The Structure and Function of the 5' UTR

The 5' untranslated region (5' UTR) is a sequence present in messenger RNA (mRNA), which serves as the point of entry for the ribosome during translation. This primary structure can adopt RNA secondary and tertiary structures that regulate translation initiation in one of two ways.


Image Credit: MattLphotography/

Complex RNA structures present in 5' UTRs, such as RNA G-quadruplexes, may play the role of a steric block two RNA structure unwinding through scanning the ribosome, eucaryotic initiation factor 4A (elF4A), and helicases.

RNA is hypothesized to have served as the primary catalytic, self-replicating, and information-dense component of cellular life in the ancient world. The ability of these molecules to maintain these characteristics is attributed to RNA folding into complex secondary and tertiary structures. As a consequence, there are several RNA structure-directed functions which include their role as ribozymes and metabolite-sensing riboswitches.

RNA primarily transmits information through its coding sequence. However, it possesses a 3' and 5' UTR, non-coding sequences that do not directly contribute to the construction of a protein during translation.

Consequently, it is not subject to the same traditional (canonical) base-pairing rules, i.e., Watson-Crick, and can instead form several non-canonical base pairing to modulate translation. These based pairing patterns can subsequently respond to the binding of proteins involved in translation and impact how ribosomes are recruited. Algorithms have predicted the prediction of these binding and modulation patterns. The past decade has seen advances in these algorithms as they have been integrated with experimental RNA structure-probing methodologies.

Canonical Cap-Dependent Translation Initiation

RNA secondary and tertiary structures may regulate translation initiation in a cap-dependent or cap-independent manner. In canonical cap-dependent translation initiation, translation is initiated once a ribosome is recruited to the 5' cap, and the ribosome begins scanning towards the start codon. The recruitment of the ribosome begins with the recruitment of the 40S small ribosomal stop unit and its associated eucaryotic initiation factors (eIFs). These components are recruited to the 5' end of the 7-methylguanosine (m7G) cap structure.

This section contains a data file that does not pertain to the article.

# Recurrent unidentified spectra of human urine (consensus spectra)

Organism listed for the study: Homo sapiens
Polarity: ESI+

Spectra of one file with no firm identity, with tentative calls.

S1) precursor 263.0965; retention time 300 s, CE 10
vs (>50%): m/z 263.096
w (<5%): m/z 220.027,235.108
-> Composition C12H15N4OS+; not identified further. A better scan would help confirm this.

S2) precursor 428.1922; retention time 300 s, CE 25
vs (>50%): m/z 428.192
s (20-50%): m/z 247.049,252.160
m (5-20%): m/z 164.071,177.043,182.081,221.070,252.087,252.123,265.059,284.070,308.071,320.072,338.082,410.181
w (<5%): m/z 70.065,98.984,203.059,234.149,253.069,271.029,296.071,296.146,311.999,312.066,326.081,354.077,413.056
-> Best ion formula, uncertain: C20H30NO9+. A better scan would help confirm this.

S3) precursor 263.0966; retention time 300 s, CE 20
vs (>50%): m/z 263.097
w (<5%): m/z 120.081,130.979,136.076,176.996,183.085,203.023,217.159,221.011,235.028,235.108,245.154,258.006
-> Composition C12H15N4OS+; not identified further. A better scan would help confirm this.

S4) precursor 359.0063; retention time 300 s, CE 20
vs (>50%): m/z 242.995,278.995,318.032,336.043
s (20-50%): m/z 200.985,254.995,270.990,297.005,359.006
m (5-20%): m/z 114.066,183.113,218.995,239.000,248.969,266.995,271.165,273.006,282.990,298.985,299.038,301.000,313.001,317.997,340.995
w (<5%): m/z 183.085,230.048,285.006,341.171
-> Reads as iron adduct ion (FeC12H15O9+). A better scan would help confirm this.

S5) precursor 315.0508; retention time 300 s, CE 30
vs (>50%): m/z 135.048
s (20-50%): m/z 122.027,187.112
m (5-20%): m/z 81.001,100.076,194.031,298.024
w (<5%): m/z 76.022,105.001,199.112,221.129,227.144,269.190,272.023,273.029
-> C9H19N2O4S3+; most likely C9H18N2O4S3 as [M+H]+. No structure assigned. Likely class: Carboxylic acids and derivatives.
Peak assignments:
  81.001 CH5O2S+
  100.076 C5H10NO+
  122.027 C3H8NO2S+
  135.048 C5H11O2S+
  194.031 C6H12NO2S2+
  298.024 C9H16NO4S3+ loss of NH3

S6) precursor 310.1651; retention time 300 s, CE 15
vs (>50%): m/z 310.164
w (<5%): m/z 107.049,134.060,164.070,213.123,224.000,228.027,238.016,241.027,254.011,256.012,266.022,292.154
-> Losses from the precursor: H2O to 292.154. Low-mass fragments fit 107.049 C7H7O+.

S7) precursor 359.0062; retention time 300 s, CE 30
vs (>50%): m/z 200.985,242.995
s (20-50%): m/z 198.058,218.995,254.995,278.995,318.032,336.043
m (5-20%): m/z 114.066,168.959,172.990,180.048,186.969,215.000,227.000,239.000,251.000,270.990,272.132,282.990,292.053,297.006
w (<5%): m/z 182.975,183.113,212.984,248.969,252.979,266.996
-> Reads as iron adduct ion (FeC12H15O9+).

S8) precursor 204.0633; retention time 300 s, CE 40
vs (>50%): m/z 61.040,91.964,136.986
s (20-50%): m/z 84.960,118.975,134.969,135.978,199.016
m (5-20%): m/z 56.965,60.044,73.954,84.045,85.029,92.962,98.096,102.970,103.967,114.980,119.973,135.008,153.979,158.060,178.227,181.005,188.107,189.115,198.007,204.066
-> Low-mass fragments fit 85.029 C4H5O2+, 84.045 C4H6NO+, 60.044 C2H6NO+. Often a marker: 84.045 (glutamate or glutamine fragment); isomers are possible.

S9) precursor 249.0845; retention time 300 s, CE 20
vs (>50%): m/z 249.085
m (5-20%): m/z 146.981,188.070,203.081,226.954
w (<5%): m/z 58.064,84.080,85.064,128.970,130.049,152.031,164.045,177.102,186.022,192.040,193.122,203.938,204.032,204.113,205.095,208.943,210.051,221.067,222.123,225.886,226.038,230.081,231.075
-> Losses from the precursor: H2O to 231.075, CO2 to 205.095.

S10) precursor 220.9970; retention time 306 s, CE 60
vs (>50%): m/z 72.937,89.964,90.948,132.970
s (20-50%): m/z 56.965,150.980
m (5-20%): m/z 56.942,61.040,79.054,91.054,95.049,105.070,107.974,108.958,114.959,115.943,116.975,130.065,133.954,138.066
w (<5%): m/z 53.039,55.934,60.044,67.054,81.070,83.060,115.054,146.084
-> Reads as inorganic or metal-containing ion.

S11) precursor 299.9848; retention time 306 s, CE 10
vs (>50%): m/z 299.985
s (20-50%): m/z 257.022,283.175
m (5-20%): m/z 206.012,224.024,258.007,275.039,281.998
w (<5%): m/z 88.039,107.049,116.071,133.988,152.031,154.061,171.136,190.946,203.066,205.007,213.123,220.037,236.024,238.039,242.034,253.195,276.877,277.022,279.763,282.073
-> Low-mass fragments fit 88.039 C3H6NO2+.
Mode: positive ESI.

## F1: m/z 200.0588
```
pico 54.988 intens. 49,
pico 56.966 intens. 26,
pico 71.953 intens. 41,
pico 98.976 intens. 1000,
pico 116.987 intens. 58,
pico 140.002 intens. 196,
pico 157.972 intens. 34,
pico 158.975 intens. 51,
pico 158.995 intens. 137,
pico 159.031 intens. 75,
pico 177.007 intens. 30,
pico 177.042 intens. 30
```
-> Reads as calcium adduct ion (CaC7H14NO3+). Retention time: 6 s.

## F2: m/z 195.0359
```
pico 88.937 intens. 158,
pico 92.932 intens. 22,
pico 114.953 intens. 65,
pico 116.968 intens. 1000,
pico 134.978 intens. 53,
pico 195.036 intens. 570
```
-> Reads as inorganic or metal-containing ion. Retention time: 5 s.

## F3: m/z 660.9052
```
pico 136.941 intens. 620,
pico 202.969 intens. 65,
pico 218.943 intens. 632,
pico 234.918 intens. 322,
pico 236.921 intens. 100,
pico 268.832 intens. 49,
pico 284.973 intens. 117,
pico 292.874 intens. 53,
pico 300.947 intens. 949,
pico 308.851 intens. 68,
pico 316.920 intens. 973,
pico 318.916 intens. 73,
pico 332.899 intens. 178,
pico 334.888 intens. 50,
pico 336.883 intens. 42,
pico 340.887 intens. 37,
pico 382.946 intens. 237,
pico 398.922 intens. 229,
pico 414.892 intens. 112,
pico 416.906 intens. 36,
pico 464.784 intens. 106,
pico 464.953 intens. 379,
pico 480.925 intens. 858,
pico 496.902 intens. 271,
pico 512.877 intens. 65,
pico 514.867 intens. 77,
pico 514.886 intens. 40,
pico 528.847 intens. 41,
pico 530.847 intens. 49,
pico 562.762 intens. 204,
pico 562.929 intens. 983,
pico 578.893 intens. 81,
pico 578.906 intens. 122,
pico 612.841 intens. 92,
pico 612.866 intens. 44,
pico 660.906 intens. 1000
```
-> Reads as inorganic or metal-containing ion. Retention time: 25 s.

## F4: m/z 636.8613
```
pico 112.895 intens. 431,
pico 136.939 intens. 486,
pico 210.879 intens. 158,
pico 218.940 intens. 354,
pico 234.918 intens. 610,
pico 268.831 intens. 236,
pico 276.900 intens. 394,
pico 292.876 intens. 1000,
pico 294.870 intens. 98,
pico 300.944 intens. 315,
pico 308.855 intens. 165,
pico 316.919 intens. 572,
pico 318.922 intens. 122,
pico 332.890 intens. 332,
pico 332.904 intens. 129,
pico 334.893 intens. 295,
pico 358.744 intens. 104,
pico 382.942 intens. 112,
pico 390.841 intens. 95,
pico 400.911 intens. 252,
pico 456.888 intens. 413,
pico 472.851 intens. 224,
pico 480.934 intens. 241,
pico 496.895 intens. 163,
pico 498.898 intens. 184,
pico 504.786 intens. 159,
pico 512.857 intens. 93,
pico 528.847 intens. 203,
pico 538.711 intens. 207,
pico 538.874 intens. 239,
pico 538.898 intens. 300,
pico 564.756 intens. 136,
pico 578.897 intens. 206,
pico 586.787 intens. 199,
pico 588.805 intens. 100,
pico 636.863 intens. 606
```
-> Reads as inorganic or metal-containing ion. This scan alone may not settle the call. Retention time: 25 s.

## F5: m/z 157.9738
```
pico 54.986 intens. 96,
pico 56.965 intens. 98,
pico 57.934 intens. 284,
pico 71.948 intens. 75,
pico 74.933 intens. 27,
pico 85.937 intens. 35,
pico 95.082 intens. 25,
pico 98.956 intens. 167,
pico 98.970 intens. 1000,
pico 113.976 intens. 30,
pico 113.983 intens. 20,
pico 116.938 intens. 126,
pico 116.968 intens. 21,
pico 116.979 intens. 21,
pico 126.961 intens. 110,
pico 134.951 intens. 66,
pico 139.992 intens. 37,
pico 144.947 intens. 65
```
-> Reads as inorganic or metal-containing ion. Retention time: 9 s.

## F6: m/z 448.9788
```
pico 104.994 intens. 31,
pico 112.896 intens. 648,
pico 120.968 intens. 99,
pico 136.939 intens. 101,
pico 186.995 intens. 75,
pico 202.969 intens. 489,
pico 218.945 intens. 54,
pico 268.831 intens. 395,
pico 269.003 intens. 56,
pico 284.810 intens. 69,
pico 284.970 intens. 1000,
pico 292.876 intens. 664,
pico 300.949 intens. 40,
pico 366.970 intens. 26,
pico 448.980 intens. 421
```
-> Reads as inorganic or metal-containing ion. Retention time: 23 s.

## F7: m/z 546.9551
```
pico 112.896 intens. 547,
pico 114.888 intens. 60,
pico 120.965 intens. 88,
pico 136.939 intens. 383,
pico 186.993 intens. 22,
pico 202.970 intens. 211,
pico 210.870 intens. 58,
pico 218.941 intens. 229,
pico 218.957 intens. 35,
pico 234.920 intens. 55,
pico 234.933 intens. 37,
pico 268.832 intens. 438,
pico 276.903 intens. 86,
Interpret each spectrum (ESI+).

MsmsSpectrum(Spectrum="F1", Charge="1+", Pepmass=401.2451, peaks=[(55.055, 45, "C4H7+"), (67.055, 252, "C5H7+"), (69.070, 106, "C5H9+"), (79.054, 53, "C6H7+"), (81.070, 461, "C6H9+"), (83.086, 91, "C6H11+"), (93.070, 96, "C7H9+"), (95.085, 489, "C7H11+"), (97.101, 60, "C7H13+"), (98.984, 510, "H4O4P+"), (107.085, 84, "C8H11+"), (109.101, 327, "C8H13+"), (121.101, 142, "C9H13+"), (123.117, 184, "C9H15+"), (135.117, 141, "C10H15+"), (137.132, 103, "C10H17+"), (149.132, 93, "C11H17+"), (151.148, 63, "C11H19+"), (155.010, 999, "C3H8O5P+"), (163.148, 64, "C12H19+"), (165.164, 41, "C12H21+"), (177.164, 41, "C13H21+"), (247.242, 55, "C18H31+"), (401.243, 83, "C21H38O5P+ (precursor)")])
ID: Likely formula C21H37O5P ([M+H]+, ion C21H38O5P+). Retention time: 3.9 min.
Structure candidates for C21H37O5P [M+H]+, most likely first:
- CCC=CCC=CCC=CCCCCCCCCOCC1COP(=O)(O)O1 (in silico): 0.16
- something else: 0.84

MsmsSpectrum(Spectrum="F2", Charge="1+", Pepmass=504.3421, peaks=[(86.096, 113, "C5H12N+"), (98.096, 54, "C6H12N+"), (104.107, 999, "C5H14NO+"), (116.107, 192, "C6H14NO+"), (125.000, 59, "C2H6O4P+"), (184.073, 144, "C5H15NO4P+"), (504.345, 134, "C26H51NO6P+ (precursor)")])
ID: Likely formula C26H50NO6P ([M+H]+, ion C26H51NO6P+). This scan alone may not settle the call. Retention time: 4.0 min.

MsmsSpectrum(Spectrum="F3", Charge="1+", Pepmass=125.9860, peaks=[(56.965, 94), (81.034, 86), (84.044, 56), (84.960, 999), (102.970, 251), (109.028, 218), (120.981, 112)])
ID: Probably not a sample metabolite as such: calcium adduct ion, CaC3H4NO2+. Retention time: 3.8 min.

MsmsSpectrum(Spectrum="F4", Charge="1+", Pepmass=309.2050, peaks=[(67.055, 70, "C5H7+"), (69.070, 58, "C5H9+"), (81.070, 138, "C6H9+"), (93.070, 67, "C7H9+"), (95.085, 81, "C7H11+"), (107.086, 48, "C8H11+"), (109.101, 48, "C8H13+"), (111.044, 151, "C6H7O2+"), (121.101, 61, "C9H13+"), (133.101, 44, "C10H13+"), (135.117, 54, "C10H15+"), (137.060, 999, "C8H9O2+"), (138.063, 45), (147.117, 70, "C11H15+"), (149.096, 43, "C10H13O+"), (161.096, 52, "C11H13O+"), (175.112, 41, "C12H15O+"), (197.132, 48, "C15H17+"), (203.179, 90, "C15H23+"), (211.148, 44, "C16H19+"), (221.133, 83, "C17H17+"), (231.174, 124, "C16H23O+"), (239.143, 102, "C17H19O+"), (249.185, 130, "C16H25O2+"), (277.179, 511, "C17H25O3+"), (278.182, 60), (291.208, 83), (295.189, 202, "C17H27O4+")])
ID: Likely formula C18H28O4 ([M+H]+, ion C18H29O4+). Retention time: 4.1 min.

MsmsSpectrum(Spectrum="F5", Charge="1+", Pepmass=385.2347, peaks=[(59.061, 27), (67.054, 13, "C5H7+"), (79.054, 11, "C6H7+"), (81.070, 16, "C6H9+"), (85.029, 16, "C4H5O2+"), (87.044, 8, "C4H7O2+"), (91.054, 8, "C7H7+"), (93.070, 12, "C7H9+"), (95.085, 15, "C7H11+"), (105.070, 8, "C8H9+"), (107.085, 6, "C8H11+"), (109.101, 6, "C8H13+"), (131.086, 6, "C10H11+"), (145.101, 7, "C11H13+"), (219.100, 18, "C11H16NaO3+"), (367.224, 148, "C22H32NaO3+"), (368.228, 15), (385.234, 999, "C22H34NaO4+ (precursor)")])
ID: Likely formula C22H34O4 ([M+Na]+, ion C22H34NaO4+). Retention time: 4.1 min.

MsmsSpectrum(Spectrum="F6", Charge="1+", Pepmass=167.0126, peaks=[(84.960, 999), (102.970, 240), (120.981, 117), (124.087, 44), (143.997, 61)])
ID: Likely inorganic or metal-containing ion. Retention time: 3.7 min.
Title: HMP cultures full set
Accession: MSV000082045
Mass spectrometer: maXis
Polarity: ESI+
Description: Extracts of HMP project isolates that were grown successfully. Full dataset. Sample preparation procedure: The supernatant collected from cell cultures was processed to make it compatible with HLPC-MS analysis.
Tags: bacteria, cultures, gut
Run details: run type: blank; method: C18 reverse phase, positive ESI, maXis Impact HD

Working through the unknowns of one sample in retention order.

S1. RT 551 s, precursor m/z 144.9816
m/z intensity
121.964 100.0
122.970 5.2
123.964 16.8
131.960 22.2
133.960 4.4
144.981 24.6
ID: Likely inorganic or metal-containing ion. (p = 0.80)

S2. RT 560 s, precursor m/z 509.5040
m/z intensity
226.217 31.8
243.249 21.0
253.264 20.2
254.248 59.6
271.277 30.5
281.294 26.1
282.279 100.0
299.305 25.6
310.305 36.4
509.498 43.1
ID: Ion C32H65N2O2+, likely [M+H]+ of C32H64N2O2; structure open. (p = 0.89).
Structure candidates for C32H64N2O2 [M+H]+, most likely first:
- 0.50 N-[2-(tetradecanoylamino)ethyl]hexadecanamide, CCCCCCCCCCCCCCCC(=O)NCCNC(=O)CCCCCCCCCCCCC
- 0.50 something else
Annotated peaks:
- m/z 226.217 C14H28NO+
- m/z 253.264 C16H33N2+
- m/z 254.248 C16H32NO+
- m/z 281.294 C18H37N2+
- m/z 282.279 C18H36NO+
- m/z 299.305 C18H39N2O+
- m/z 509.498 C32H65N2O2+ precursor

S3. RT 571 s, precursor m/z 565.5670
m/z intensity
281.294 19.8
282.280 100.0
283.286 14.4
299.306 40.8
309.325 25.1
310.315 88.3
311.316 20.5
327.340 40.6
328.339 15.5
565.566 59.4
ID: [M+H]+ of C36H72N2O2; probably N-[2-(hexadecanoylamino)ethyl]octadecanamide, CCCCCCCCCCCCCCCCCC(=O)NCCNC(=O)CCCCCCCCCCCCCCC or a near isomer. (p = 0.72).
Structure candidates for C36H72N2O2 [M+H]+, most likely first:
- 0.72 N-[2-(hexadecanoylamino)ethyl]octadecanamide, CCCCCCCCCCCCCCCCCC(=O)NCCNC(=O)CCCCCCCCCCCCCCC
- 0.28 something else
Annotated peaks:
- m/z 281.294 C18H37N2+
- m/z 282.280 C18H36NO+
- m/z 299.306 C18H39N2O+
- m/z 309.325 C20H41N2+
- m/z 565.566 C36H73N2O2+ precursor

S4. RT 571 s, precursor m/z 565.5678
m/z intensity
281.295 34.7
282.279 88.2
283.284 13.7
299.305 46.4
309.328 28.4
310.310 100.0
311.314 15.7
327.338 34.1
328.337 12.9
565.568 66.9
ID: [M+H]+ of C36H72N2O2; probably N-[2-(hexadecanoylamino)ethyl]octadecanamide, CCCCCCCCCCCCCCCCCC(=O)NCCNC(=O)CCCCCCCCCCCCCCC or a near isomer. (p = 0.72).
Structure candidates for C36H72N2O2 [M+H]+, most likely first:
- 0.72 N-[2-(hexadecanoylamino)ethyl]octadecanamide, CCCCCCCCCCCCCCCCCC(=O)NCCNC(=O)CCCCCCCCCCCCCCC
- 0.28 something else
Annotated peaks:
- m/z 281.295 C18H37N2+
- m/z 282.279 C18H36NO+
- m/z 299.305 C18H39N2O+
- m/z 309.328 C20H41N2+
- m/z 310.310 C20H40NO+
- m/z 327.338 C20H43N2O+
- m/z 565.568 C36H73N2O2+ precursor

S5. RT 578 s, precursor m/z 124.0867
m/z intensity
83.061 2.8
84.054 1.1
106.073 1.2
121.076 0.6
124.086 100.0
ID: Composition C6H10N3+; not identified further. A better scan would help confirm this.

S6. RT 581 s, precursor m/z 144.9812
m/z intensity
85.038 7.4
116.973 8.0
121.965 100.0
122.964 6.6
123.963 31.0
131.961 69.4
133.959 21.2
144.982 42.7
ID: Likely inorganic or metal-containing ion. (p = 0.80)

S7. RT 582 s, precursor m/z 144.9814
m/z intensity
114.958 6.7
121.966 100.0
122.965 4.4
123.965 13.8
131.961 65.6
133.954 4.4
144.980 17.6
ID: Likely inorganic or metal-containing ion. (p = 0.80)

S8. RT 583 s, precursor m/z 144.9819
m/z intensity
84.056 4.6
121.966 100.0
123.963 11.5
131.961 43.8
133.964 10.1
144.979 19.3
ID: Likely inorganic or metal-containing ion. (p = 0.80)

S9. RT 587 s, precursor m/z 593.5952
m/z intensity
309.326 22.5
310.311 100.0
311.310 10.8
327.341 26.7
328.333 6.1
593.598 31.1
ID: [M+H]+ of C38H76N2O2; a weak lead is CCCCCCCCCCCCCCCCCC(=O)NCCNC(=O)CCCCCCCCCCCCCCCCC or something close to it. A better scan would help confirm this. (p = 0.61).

To begin with, the trimeric eIF4E  Factor interacts with the scaffolding initiation factor eIF4G and the RNA helicase eIF4A. eIF4G interacts with poly-A binding protein (PAPB), which is recruited to the three' poly(A) tail; this subsequently circularises the mRNA. The eIF4G-eIF3 interaction recruits the 43S pre-initiation complex. The 43S pre-initiation complex is composed of the 40S ribosomal subunit, a ternary complex of GTP-bound eIF2 and the initiator tRNA (eIF2–GTP–Met-tRNAi), and eIF1, eIF1A and eIF5.

After, the 43S complex binds the mRNA near the cap and scans the 5' untranslated region (UTR) in the 5' to 3' direction using ATP; there is partial hydrolysis of the eIF2-bound GTP to GDP in the ternary complex, which also powers the movement. Once the start codon (AUG) is identified, RNA helicase, with the 43S complex, unwinds secondary structures in the 5' UTR, which inhibit translation. 

Stable binding of the 43S complex at the start codon causes the 48S initiation complex to form. The eIFs are fully released via complete GTP hydrolysis, and the 60S large ribosomal subunit is recruited, now joining the 40S ribosomal subunit. Together, the elongation-competent 80S ribosome is formed, and translation elongation begins.

Suppose the cell is subject to starvation and other stress conditions. In that case, the formation of the ternary complex is blocked via phosphorylation of eIF2α and sequestering of eIF4E to block the assembly of the eIF4F.

5' UTRs as Platforms For RNA Structure

The 5' UTR is between 53 and 218 nucleotides in length. The longest known median length occurs in humans; however, 5' UTRs vary considerably in length among the higher eukaryotes, ranging from single digits to a few thousand base pairs.

The structure of 5' UTR can be predicted using the GC content and the folding free energy level. According to canonical translation initiation, the 43S pre-initiation complex scans along the mRNA to find the start codon; a high GC content is thought to cause inefficient scanning and decrease the initiation rate. This has been demonstrated as GC-rich 5' UTRs are correlated with translation inhibition. Overall, predictions calculate the most stable base pairing of an RNA – this is the one with the lowest calculated folding free energy.

The folding free-energy takes into account the complete unfolding of an RNA domain to a completely linear form; as such, they may overestimate what happens in vivo, as scanning is thought to require only local melting of RNA structures rather than complete linearisation.

Nonetheless, it is difficult to predict the global 5' UTR m RNA structures; however, there are distinct 5' UTR RNA motifs in the effort to regulate mRNA translation.

Gene Expression